Prime Minister Tony Blair is expected to enlist the help of journalists to rebuild the Government’s relationship with the press following the exposure of Downing Street’s latest attempt to manipulate the media.
A committee headed by Bob Phillis, chief executive of the Guardian Media Group, has for some months been examining evidence of the deteriorating relationship between political reporters and Whitehall.
The team, whose members include Evening Standard political editor Charles Reiss and John Hipwood, political editor of the Express & Star, Wolverhampton, was set up at the request of MPs following the e-mail by Jo Moore suggesting September 11 was a good day to bury bad news.
Now Press Gazette has been told that the Phillis inquiry is expected to take account of the latest controversy which led Tom Kelly, the Prime Minister’s official spokesman, to admit briefing The Independent’s deputy political editor Paul Waugh that weapons expert David Kelly was a Walter Mitty-style fantasist. It will publish its findings next month.
Tom Kelly, a former BBC journalist, claimed the remark was made during a private conversation, but Waugh said it was not just off-the-cuff but represented a “well-thought-out briefing aimed at influencing the press”.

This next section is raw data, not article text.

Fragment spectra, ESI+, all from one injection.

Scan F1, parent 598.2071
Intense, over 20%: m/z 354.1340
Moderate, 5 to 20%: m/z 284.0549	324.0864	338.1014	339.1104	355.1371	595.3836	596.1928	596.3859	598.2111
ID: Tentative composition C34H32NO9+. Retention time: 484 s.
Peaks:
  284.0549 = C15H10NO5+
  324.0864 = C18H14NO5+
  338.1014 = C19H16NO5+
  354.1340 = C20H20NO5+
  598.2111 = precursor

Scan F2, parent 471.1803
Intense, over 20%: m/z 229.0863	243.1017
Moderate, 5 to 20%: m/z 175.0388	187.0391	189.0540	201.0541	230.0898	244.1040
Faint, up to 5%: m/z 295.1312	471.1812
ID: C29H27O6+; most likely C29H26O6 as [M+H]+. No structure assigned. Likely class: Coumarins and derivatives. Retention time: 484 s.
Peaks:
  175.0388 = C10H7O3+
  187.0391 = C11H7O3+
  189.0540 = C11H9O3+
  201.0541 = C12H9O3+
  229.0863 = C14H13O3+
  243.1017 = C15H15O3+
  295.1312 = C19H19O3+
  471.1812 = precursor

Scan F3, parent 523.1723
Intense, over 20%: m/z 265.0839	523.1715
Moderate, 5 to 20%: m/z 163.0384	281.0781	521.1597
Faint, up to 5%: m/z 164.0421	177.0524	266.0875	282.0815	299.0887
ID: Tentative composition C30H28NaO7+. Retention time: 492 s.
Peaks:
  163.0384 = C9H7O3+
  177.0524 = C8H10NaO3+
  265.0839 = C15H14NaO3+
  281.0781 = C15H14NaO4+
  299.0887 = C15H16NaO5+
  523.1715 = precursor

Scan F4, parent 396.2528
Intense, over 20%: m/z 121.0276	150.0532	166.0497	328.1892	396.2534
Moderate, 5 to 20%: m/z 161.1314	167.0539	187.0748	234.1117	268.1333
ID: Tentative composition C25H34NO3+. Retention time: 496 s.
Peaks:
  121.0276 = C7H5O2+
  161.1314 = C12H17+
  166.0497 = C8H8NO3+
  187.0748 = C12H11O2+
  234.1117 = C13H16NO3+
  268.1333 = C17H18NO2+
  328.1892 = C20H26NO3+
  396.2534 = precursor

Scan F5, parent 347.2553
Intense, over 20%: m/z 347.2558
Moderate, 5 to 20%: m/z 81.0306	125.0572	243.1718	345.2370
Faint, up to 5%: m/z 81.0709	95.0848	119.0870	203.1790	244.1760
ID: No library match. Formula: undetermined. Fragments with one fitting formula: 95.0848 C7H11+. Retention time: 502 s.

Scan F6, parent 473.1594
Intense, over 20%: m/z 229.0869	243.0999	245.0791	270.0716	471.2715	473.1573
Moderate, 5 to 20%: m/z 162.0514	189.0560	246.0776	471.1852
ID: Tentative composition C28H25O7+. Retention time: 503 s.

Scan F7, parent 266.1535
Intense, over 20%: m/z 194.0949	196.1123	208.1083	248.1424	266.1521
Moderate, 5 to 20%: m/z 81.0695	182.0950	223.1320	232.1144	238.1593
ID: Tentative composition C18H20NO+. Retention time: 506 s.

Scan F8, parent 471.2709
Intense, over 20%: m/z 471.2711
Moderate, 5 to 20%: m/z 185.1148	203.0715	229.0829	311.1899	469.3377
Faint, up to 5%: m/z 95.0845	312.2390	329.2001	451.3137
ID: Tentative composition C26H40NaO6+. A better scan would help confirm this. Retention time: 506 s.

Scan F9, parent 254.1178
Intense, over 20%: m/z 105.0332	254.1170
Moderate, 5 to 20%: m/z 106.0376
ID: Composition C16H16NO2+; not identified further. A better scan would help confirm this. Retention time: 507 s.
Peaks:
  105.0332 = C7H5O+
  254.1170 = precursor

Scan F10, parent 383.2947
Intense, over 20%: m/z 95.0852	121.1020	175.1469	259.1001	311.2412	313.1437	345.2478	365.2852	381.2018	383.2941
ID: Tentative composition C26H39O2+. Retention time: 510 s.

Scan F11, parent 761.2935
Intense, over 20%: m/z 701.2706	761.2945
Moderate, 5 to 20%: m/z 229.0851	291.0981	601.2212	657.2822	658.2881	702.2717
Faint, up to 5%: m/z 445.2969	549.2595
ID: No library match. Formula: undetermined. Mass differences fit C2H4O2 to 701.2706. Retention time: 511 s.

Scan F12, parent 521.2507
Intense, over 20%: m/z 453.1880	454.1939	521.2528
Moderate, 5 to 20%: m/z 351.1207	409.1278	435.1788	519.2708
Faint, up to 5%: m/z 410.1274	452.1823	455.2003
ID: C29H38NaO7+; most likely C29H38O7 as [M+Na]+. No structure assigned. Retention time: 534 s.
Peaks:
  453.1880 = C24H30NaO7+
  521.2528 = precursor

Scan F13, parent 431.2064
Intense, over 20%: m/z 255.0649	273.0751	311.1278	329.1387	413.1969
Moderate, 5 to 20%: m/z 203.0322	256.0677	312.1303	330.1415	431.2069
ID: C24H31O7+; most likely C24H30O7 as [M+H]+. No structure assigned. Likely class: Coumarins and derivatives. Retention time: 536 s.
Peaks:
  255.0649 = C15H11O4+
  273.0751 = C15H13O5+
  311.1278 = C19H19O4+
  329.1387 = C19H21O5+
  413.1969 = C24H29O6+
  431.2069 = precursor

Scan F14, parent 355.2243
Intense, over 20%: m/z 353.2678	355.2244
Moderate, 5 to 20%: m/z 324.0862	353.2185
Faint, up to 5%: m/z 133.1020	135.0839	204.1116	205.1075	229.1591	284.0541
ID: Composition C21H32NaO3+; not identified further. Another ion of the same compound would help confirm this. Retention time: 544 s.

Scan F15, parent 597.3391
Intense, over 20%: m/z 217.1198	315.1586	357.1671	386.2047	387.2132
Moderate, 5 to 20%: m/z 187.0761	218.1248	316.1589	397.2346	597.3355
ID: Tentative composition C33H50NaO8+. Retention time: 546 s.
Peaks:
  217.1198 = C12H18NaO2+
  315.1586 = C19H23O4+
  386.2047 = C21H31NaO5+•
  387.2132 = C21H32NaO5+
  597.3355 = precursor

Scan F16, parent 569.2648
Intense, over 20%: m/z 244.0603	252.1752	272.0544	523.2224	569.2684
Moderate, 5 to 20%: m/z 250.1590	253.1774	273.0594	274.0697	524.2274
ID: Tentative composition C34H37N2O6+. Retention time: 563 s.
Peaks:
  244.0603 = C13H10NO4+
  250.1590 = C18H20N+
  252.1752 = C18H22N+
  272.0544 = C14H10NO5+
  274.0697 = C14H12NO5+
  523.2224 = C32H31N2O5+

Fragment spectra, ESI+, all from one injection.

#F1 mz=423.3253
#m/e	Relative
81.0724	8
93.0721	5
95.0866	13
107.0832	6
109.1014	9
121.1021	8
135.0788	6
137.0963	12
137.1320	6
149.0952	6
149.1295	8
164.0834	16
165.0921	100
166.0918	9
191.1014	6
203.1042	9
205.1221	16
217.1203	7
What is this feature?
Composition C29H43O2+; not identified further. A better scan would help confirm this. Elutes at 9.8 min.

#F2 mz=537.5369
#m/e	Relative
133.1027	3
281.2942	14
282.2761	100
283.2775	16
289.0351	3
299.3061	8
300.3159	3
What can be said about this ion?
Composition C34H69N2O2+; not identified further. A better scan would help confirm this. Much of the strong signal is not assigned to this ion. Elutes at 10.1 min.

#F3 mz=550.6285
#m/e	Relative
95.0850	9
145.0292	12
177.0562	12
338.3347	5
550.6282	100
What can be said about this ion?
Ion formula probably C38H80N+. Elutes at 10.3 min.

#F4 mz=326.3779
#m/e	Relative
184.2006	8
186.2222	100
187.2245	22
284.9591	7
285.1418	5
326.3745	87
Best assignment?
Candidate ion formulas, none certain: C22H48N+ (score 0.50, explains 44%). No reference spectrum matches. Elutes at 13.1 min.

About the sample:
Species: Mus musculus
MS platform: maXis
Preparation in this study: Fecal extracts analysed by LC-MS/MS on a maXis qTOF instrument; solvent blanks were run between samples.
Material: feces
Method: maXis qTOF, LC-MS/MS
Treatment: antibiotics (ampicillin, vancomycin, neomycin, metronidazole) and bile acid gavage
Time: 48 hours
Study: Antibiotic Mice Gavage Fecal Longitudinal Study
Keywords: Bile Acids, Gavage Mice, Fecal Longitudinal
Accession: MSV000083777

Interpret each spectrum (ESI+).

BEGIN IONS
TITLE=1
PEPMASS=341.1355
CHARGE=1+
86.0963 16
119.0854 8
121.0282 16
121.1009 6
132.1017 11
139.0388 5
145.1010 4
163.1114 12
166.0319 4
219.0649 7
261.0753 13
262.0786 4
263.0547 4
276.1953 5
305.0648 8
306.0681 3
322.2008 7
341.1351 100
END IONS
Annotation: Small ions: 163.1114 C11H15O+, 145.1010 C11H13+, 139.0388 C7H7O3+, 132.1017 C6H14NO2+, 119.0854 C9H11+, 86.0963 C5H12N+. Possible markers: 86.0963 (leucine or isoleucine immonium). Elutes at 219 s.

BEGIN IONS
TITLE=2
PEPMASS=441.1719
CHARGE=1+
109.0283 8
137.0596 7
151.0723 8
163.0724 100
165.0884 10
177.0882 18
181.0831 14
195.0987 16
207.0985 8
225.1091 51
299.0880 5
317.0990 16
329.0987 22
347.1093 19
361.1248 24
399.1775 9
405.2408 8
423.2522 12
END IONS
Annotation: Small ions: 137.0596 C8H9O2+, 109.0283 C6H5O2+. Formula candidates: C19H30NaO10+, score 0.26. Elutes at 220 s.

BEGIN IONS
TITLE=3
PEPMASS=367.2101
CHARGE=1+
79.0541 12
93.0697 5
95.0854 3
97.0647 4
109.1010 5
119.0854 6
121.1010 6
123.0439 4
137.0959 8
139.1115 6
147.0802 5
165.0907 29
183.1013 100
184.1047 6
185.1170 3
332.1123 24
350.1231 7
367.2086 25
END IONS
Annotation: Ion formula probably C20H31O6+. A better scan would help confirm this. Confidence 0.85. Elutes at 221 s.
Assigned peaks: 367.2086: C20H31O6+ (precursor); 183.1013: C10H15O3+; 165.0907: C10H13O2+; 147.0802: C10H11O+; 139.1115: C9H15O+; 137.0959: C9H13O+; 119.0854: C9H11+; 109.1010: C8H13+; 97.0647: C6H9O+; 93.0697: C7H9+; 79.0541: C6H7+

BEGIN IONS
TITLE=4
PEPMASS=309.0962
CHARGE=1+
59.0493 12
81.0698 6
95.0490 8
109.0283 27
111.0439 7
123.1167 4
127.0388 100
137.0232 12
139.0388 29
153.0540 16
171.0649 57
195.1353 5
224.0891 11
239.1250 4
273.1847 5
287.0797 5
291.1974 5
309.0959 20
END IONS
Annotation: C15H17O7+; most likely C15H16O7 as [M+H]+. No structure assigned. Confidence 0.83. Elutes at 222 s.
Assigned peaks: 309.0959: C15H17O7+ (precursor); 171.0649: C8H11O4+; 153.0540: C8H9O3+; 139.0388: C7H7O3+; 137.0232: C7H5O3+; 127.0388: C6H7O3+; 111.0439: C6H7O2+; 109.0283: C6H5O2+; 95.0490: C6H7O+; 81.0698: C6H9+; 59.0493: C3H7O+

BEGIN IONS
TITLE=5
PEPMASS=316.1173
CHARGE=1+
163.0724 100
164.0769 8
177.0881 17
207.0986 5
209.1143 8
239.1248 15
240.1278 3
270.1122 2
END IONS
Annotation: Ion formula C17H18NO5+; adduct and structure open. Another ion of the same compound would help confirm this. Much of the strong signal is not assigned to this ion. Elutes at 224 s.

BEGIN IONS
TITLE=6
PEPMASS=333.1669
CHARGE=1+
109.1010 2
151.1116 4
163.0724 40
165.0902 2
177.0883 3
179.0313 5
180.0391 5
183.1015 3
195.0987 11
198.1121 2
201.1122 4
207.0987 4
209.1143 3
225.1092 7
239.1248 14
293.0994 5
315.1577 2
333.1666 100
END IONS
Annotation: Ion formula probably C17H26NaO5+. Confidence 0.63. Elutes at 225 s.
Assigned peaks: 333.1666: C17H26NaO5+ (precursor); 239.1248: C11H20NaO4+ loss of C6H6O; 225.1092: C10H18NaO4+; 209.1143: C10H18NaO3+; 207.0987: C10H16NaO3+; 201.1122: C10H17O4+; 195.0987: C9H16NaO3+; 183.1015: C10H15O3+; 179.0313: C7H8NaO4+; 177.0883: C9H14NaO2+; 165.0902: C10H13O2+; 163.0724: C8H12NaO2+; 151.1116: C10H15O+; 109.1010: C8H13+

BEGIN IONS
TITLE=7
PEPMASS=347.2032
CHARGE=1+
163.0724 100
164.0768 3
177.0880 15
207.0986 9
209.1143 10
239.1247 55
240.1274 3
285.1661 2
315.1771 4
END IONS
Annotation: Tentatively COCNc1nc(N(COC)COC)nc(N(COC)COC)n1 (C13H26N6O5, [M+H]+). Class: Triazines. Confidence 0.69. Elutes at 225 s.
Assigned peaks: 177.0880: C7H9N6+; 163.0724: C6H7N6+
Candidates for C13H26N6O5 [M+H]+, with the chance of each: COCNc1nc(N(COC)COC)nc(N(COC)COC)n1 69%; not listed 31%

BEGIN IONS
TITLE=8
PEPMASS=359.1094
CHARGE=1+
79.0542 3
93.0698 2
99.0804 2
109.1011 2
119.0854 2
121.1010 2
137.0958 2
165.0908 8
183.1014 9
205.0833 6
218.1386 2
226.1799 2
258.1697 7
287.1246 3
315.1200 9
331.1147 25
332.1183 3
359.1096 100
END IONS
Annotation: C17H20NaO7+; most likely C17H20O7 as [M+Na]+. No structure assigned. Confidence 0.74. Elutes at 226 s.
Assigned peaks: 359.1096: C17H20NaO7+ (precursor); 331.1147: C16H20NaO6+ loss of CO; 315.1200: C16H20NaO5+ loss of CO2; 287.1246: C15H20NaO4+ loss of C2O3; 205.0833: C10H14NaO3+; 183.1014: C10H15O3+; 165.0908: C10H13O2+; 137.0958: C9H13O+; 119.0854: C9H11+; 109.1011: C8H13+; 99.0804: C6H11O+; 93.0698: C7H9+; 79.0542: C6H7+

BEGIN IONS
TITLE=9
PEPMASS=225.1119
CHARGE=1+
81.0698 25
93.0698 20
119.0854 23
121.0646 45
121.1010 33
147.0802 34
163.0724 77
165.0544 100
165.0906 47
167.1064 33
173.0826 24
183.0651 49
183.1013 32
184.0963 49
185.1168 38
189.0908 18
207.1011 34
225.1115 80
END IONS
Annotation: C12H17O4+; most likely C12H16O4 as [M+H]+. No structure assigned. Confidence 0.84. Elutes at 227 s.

The affair highlighted Downing Street’s technique – to spin a line and then, when challenged, officially disown it. It followed its usual practice by first denying any responsibility, and then admitting it when Kelly was identified as the source.
Ironically, Kelly is a member of the Phillis team, along with Godric Smith, his fellow No 10 spokesman, who has already announced he is leaving Downing Street. So is David Hill, Labour’s former communications director, who has already been tipped as a successor to Alastair Campbell, widely expected to quit as director of communications in the autumn.
But the Phillis recommendations could provide Blair with the opportunity to regain the trust of journalists, once Lord Hutton has delivered his verdict on Dr Kelly’s death.
By David Rose